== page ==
One Thousand Years Missing From Biblical History? A Review Of A New Theory -- By: Bryant G. Wood

Journal: Bible and Spade (Second Run)
Volume: BSPADE 06:4 (Autumn 1993)
Article: One Thousand Years Missing From Biblical History? A Review Of A New Theory
Author: Bryant G. Wood

One Thousand Years Missing From Biblical History?
A Review Of A New Theory

Bryant G. Wood


In his book A New Approach to the Chronology of Biblical History from Abraham to Samuel (Institute for Creation Research, El Cajon CA, 1993), Gerald Aardsma proposes that 1, 000 years is missing from Biblical history between the end of the book of Judges and the beginning of 1 Samuel. By restoring this 1, 000 years, the author claims, harmony is established between the Bible and extra-Biblical archaeological data. In this review we will examine the bases for Aardsma’s claim, and compare the archaeological evidence with the proposed chronology to see if there is indeed harmony.

Although the following review is rather long, we believe that it is justified. A New Approach was published by a reputable Christian organization and those who are not well informed on the subject of Biblical archaeology could easily be led astray by some of the assertions made by the author. In addition, the subject of the book provides an opportunity to review a number of aspects of Biblical history and chronology which should be of interest and benefit to our readers.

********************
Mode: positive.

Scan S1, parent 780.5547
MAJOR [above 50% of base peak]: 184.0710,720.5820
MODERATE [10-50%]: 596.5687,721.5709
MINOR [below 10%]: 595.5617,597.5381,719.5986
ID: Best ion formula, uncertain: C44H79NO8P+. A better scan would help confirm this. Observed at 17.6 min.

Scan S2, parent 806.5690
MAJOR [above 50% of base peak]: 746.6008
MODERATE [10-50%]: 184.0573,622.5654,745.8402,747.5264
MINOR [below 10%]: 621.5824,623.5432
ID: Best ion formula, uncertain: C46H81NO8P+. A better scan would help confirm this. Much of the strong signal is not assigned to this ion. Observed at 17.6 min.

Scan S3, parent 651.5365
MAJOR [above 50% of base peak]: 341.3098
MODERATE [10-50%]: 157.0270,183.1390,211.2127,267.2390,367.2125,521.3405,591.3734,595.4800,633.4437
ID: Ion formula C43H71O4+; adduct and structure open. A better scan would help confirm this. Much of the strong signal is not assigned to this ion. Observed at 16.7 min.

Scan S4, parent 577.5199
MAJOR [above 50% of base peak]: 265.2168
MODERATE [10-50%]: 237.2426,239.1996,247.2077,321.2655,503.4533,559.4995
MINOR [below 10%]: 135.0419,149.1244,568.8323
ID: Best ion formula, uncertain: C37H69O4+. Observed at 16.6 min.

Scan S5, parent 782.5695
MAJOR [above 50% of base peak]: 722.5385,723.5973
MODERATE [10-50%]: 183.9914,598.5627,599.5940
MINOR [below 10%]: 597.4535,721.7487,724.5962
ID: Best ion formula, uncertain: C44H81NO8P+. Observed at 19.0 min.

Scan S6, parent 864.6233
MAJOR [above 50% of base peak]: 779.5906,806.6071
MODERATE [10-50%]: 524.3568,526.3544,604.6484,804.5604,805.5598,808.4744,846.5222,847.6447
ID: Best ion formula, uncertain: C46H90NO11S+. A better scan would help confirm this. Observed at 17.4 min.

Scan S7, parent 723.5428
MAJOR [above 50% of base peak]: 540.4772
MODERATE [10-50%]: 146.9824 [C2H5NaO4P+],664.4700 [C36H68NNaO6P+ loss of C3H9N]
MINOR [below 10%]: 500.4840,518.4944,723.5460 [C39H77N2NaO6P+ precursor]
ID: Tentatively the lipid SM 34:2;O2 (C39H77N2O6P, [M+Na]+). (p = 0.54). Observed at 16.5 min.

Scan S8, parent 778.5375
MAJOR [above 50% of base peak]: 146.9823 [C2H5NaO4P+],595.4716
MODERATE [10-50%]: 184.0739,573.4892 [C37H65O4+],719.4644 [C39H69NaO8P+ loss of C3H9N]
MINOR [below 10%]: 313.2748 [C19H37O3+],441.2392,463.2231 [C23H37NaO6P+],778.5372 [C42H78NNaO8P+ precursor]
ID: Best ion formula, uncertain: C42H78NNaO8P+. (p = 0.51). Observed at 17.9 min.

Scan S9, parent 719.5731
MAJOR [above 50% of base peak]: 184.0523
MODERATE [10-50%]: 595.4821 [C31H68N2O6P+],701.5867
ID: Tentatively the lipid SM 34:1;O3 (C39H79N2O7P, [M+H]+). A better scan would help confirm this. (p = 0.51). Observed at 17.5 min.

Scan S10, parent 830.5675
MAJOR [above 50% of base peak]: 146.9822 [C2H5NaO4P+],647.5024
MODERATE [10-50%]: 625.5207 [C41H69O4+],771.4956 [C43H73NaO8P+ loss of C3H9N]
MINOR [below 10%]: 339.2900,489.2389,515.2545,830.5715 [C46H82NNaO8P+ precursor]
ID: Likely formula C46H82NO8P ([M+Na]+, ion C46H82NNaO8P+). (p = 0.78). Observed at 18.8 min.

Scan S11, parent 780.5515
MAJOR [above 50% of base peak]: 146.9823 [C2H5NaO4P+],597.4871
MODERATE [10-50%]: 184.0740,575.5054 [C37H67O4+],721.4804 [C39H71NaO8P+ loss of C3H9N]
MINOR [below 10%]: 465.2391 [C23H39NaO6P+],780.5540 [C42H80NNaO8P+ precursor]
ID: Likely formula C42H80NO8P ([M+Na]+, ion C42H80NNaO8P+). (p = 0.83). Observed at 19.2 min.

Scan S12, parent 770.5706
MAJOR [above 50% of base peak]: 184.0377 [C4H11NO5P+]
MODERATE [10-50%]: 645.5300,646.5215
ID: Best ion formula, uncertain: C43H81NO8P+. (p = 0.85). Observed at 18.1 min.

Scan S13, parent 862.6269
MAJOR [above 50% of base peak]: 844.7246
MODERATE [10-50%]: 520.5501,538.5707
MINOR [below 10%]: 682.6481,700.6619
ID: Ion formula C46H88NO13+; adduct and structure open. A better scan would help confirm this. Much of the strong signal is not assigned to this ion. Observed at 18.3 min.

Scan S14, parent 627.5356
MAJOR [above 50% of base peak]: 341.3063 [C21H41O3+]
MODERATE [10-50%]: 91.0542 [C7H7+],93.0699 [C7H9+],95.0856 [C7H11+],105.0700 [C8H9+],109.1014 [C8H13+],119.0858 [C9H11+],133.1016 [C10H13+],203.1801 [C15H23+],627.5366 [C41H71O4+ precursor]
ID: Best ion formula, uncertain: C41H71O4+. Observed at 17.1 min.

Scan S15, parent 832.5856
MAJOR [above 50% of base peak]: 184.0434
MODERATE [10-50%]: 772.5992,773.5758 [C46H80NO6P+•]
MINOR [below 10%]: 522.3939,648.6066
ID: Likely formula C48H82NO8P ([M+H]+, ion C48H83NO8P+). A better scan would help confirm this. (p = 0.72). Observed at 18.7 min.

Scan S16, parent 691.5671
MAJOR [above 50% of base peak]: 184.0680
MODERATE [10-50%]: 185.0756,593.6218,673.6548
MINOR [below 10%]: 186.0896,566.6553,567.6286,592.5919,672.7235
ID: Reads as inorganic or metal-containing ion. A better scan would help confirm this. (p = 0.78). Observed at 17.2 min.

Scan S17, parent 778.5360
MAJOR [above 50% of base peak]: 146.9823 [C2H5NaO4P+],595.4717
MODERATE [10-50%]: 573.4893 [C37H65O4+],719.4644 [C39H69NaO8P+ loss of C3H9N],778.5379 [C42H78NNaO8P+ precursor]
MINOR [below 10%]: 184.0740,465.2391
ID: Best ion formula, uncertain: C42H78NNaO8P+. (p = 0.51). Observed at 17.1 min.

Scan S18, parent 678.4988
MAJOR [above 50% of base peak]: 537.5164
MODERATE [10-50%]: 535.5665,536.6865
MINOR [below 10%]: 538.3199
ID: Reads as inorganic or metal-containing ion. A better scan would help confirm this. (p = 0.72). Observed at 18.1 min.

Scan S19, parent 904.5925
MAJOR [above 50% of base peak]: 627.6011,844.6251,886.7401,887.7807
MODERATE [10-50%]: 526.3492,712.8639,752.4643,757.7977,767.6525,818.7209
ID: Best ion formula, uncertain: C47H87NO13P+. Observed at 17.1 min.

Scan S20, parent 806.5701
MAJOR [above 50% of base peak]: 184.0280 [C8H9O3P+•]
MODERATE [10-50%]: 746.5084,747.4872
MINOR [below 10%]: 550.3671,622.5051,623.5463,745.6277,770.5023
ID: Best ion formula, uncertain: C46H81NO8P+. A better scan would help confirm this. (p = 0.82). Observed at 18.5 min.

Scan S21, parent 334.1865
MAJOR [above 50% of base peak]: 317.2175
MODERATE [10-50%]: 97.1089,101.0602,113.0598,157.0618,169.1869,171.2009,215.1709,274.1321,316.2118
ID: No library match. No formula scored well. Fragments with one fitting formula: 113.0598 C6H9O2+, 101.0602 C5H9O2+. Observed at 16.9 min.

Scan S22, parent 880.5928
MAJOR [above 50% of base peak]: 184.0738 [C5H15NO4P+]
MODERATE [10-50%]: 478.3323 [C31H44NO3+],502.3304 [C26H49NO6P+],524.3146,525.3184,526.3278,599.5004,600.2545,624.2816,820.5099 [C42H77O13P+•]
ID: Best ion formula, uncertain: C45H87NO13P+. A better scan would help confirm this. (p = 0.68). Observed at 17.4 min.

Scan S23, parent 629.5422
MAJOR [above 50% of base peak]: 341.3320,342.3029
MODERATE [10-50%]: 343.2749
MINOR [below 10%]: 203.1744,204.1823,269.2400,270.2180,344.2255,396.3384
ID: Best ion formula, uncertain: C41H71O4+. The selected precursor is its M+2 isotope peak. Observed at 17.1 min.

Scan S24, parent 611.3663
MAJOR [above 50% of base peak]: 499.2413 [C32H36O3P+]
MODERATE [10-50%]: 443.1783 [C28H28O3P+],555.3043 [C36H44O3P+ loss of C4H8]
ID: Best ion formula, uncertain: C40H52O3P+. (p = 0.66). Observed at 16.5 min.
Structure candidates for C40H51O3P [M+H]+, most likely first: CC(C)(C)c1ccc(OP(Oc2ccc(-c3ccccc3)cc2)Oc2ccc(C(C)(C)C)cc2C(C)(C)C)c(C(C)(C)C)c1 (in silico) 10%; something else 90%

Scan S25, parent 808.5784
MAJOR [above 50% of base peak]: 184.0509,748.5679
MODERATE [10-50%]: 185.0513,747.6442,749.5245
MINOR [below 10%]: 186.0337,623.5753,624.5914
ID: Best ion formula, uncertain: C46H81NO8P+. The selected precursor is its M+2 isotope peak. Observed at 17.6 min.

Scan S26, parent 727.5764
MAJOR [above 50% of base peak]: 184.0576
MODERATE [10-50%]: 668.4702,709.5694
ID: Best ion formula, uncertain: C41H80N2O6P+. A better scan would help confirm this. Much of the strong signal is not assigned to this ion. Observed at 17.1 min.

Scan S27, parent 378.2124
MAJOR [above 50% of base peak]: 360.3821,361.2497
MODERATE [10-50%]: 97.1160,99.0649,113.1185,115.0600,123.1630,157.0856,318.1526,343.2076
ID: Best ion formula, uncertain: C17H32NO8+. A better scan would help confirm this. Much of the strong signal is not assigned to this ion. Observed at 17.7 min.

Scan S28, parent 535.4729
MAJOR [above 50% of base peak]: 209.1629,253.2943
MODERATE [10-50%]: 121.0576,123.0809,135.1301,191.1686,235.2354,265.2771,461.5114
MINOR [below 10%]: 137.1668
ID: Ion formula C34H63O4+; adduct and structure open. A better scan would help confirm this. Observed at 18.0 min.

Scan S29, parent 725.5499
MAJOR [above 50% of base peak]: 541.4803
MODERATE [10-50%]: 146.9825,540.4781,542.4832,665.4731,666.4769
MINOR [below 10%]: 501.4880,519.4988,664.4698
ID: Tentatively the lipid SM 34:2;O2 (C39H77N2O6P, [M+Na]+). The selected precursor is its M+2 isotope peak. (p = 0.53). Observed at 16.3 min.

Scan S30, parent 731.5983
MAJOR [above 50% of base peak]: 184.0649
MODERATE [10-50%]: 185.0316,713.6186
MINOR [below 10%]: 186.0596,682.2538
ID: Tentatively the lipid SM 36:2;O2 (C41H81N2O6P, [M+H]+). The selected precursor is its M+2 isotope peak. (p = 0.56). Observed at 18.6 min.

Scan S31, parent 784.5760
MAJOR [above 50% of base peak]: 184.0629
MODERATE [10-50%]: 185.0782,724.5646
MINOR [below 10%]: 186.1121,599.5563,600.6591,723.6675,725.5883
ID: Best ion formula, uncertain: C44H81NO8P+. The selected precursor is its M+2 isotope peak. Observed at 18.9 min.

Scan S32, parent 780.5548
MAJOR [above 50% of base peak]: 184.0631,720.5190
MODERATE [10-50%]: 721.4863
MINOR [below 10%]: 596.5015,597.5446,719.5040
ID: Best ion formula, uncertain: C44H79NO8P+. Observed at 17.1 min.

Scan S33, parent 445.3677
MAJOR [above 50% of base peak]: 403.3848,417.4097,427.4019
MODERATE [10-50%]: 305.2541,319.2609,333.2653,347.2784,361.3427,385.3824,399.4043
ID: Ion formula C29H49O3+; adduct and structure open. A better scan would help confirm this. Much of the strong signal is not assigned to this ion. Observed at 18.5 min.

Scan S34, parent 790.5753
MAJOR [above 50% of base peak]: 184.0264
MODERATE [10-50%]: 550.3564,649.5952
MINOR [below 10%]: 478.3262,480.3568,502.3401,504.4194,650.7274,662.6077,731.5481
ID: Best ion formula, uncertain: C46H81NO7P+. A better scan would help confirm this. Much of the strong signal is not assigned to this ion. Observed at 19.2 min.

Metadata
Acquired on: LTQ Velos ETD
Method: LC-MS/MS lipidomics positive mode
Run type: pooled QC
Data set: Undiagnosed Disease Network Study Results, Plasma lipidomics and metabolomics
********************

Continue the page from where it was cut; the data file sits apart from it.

Problems With Traditional Chronology

Aardsma begins by pointing out a number of apparent problems with “traditional” Biblical chronology. The traditional chronology assumes an Exodus of ca. 1450 BC (all dates henceforth are BC), and the resulting dates for events before and after based on Biblical data (birth of Abraham ca. 2170, Jacob entering Egypt ca. 1880, Conquest of Canaan ca. 1410–1400, period of Judges ca. 1400–1050). Because of the presumed difficulties he believes that a revised chronology is necessary.

Biblical People

Traditional Chronology. The author produces a list of kings named in the Bible from the 10th-5th centuries corroborated by extra-Biblical evidence (pp. 7-9). He then wonders why there is a “complete absence of archaeological confirmation of biblical persons for all times much before the 1st millennium BC” (p.9). It is not due to a lack of written sources, he says, because we have documents from Ebla dating to the 3rd millennium, from Ugarit dating to the 14th-13th centuries

and from Amarna dating to the 14th century (p. 10).

The reasons for this phenomenon are quite clear to anyone who is familiar with the literary sources. Kings and officials are the only personages we can hope to find in extra-Biblical records since the historical documents in most cases deal with political events, not the activities of ordinary citizens. Biblical history prior to the monarchy, on the other hand, is that of individ...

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